The World Health Organization (WHO) has urged African countries to follow through on their commitments by implementing policies and programs that address the fundamental causes of hypertension and promote healthy living.
Dr. Matshidiso Moeti, WHO Regional Director for Africa, called for the celebration of World Hypertension Day in 2023 to have as its subject “Measure Your Blood Pressure Accurately, Control It, and Live Longer.”
She said “African governments can lead the way by implementing their commitments through policies and programs that address the root causes of hypertension.
“The initiative if implemented promotes healthy environments, and improves access to healthcare services.
“This will require a significant investment in healthcare infrastructure, training of healthcare workers, and increasing access to affordable medications.”
She said that the day is observed to draw attention to combat the low level of awareness of hypertension and the limited availability of calibrated devices for accurate blood pressure measurement.
According to her, in the African region, close to 40 percent of adults aged between 30 to 79 years are hypertensive and only a quarter of these are taking medicines.
Moeti said that optimal blood pressure control was only attained in 11per cent of patients on medication.
“Hypertension is an important risk factor for cardiovascular diseases (CVDs) mostly heart attack, stroke, and heart failure which account for a significant burden of premature mortality from non-communicable diseases (NCDs).
“Hypertension is easy to diagnose and there is safe and cost-effective treatment including pharmacologic and behavioral change interventions,’’ she added.
She said the WHO has prioritised decentralised management and care for Non-Communicable diseases NCDs including the management of hypertension, using its Package of Essential Noncommunicable disease interventions for primary healthcare.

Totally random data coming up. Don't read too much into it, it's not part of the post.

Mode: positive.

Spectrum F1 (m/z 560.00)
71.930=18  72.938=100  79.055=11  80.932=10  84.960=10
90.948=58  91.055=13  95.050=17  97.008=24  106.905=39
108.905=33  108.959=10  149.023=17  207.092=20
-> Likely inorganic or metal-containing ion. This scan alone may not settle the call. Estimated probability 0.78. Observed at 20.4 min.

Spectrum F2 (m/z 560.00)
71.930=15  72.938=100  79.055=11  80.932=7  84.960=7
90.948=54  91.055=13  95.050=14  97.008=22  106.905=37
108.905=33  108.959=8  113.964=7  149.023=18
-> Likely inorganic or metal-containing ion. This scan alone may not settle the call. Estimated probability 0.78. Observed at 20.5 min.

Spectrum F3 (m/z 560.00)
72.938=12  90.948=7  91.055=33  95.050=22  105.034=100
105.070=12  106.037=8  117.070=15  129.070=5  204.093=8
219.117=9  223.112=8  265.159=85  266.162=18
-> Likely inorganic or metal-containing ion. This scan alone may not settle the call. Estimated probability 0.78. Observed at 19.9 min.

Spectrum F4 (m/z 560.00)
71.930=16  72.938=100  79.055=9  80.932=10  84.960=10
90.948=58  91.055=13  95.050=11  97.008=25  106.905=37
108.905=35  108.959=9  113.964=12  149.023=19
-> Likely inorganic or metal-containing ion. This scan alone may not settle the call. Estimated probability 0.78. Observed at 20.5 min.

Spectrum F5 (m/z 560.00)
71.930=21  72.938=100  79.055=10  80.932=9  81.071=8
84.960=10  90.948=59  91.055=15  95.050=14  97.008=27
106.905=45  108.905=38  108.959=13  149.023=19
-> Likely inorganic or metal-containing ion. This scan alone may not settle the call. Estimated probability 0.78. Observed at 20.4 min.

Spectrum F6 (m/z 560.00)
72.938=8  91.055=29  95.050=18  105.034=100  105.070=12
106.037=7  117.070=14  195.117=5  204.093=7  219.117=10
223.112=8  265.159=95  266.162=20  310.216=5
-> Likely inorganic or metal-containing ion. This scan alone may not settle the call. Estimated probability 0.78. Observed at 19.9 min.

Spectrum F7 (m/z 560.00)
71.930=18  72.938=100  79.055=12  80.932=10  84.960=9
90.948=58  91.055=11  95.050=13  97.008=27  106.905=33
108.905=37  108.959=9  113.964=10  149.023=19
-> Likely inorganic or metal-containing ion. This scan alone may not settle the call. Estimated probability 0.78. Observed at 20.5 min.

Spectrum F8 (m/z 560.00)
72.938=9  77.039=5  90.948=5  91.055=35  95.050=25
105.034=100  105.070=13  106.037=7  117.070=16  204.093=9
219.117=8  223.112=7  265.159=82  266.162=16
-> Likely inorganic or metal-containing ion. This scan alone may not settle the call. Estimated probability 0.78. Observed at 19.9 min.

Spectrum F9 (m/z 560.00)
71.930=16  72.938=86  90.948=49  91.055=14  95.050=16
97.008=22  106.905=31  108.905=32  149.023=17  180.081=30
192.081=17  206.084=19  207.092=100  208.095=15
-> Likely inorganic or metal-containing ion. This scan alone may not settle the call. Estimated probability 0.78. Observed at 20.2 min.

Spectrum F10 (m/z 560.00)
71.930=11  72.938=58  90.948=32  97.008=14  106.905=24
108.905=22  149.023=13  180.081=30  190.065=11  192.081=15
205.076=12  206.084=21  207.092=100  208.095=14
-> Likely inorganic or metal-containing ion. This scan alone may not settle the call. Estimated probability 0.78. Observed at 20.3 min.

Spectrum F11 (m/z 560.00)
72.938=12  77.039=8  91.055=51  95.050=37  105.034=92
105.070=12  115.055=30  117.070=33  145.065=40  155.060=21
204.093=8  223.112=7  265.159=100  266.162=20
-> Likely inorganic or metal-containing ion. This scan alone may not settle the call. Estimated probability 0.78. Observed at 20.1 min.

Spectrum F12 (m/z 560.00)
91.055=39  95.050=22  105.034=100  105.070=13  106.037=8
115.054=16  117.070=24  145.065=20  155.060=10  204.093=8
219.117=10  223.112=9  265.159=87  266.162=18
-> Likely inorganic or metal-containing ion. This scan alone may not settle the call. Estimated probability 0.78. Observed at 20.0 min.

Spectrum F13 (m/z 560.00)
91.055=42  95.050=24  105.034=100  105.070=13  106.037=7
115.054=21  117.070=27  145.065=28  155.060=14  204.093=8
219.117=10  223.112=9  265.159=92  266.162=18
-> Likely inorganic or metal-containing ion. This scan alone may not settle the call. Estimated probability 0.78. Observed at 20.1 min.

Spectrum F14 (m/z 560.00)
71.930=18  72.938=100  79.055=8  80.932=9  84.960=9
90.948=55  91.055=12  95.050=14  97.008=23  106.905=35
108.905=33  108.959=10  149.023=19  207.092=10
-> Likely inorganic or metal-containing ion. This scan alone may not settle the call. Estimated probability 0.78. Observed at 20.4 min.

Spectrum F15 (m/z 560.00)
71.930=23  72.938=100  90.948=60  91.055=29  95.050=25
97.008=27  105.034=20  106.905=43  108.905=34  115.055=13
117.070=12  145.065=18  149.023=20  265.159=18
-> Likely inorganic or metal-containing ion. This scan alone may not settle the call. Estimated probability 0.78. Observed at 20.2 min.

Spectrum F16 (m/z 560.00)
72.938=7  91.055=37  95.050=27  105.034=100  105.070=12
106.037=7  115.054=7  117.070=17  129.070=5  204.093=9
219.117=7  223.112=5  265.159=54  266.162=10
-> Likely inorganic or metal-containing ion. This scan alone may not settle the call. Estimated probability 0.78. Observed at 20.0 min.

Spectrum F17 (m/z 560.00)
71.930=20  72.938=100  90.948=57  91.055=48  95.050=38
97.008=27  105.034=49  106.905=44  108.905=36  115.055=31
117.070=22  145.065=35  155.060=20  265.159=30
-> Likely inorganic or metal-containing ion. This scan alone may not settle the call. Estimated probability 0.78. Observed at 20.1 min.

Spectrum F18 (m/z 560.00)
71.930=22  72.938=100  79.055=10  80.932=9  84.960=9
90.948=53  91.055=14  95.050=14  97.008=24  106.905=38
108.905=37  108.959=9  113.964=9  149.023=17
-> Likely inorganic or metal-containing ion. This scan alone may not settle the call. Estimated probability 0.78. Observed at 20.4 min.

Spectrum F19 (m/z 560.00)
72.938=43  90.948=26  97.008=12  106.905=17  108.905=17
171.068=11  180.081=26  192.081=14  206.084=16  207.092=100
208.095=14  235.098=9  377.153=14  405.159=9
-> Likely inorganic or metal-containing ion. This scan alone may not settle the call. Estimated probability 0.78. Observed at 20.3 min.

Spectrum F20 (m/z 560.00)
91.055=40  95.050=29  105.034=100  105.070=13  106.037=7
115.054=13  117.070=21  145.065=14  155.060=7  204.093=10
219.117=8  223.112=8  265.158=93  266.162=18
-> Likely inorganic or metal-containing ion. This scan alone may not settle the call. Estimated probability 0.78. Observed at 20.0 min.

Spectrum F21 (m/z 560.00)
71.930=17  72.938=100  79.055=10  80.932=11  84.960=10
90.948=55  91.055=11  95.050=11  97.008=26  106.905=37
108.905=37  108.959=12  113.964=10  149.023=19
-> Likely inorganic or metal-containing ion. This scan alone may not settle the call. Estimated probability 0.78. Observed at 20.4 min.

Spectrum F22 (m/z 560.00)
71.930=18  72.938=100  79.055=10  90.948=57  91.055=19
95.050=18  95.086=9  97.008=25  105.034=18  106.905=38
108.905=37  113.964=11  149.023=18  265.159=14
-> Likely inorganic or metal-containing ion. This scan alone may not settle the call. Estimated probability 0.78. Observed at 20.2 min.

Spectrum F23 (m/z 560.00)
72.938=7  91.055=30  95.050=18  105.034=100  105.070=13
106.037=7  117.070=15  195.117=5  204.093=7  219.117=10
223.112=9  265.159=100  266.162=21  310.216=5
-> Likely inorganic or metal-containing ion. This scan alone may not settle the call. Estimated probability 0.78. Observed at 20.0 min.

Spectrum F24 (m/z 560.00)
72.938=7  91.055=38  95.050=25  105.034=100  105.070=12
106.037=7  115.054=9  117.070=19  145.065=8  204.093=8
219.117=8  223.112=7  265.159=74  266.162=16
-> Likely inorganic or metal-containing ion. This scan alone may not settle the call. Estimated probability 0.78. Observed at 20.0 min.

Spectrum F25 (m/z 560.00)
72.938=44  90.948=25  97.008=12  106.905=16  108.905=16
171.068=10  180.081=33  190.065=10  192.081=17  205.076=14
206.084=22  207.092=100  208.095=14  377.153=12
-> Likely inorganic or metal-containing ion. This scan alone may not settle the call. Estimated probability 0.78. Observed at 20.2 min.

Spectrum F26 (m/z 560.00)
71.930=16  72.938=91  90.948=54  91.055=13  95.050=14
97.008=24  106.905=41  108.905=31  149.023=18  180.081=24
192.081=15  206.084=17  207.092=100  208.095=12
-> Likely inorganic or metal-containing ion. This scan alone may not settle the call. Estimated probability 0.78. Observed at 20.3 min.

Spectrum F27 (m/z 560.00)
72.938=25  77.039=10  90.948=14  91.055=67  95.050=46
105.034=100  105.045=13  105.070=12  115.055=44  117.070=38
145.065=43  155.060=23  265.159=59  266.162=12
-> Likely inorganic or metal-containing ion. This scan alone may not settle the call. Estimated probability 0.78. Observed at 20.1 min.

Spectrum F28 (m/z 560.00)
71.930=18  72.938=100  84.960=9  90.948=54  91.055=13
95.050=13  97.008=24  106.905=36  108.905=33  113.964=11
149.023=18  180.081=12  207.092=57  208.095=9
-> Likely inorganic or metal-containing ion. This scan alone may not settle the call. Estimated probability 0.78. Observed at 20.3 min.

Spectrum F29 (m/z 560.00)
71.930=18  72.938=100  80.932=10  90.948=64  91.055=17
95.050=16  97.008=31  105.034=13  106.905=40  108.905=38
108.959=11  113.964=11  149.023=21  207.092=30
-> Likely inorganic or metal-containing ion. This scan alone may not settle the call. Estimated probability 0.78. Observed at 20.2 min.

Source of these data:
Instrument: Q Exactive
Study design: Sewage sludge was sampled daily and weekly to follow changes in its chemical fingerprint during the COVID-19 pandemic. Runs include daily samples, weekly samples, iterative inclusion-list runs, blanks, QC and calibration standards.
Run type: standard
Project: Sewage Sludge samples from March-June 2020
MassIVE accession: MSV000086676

She said that WHO also has published guidance on the technical specification for automated blood pressure monitoring devices to ensure improved access to accurate and affordable blood pressure devices.
She said that effective prevention and control of hypertension required a multi-sectorial approach.
According to her, the approach will involve collaboration between the health sector and other sectors, such as education finance, and agriculture, to address the social determinants of hypertension.
The director said that interventions such as promoting healthy diets and increasing physical activity can be implemented in schools.
She said that early detection through routine screening at all health service delivery levels was important and calibrated and validated blood pressure measuring devices should be available in all health facilities.
Moeti said that quality assured medicines should be available for management of hypertension particularly at the primary level and robust mechanism to collect data to monitor outcomes from treatment and care.
“Addressing hypertension in Africa requires a multi-faceted approach that involves individuals, communities, and governments working together.
“We must work together to join the global effort to address hypertension and its related health consequences,’’ she said.
According to her, by taking action people can prevent and control hypertension and improve the health and well-being of millions of people in Africa.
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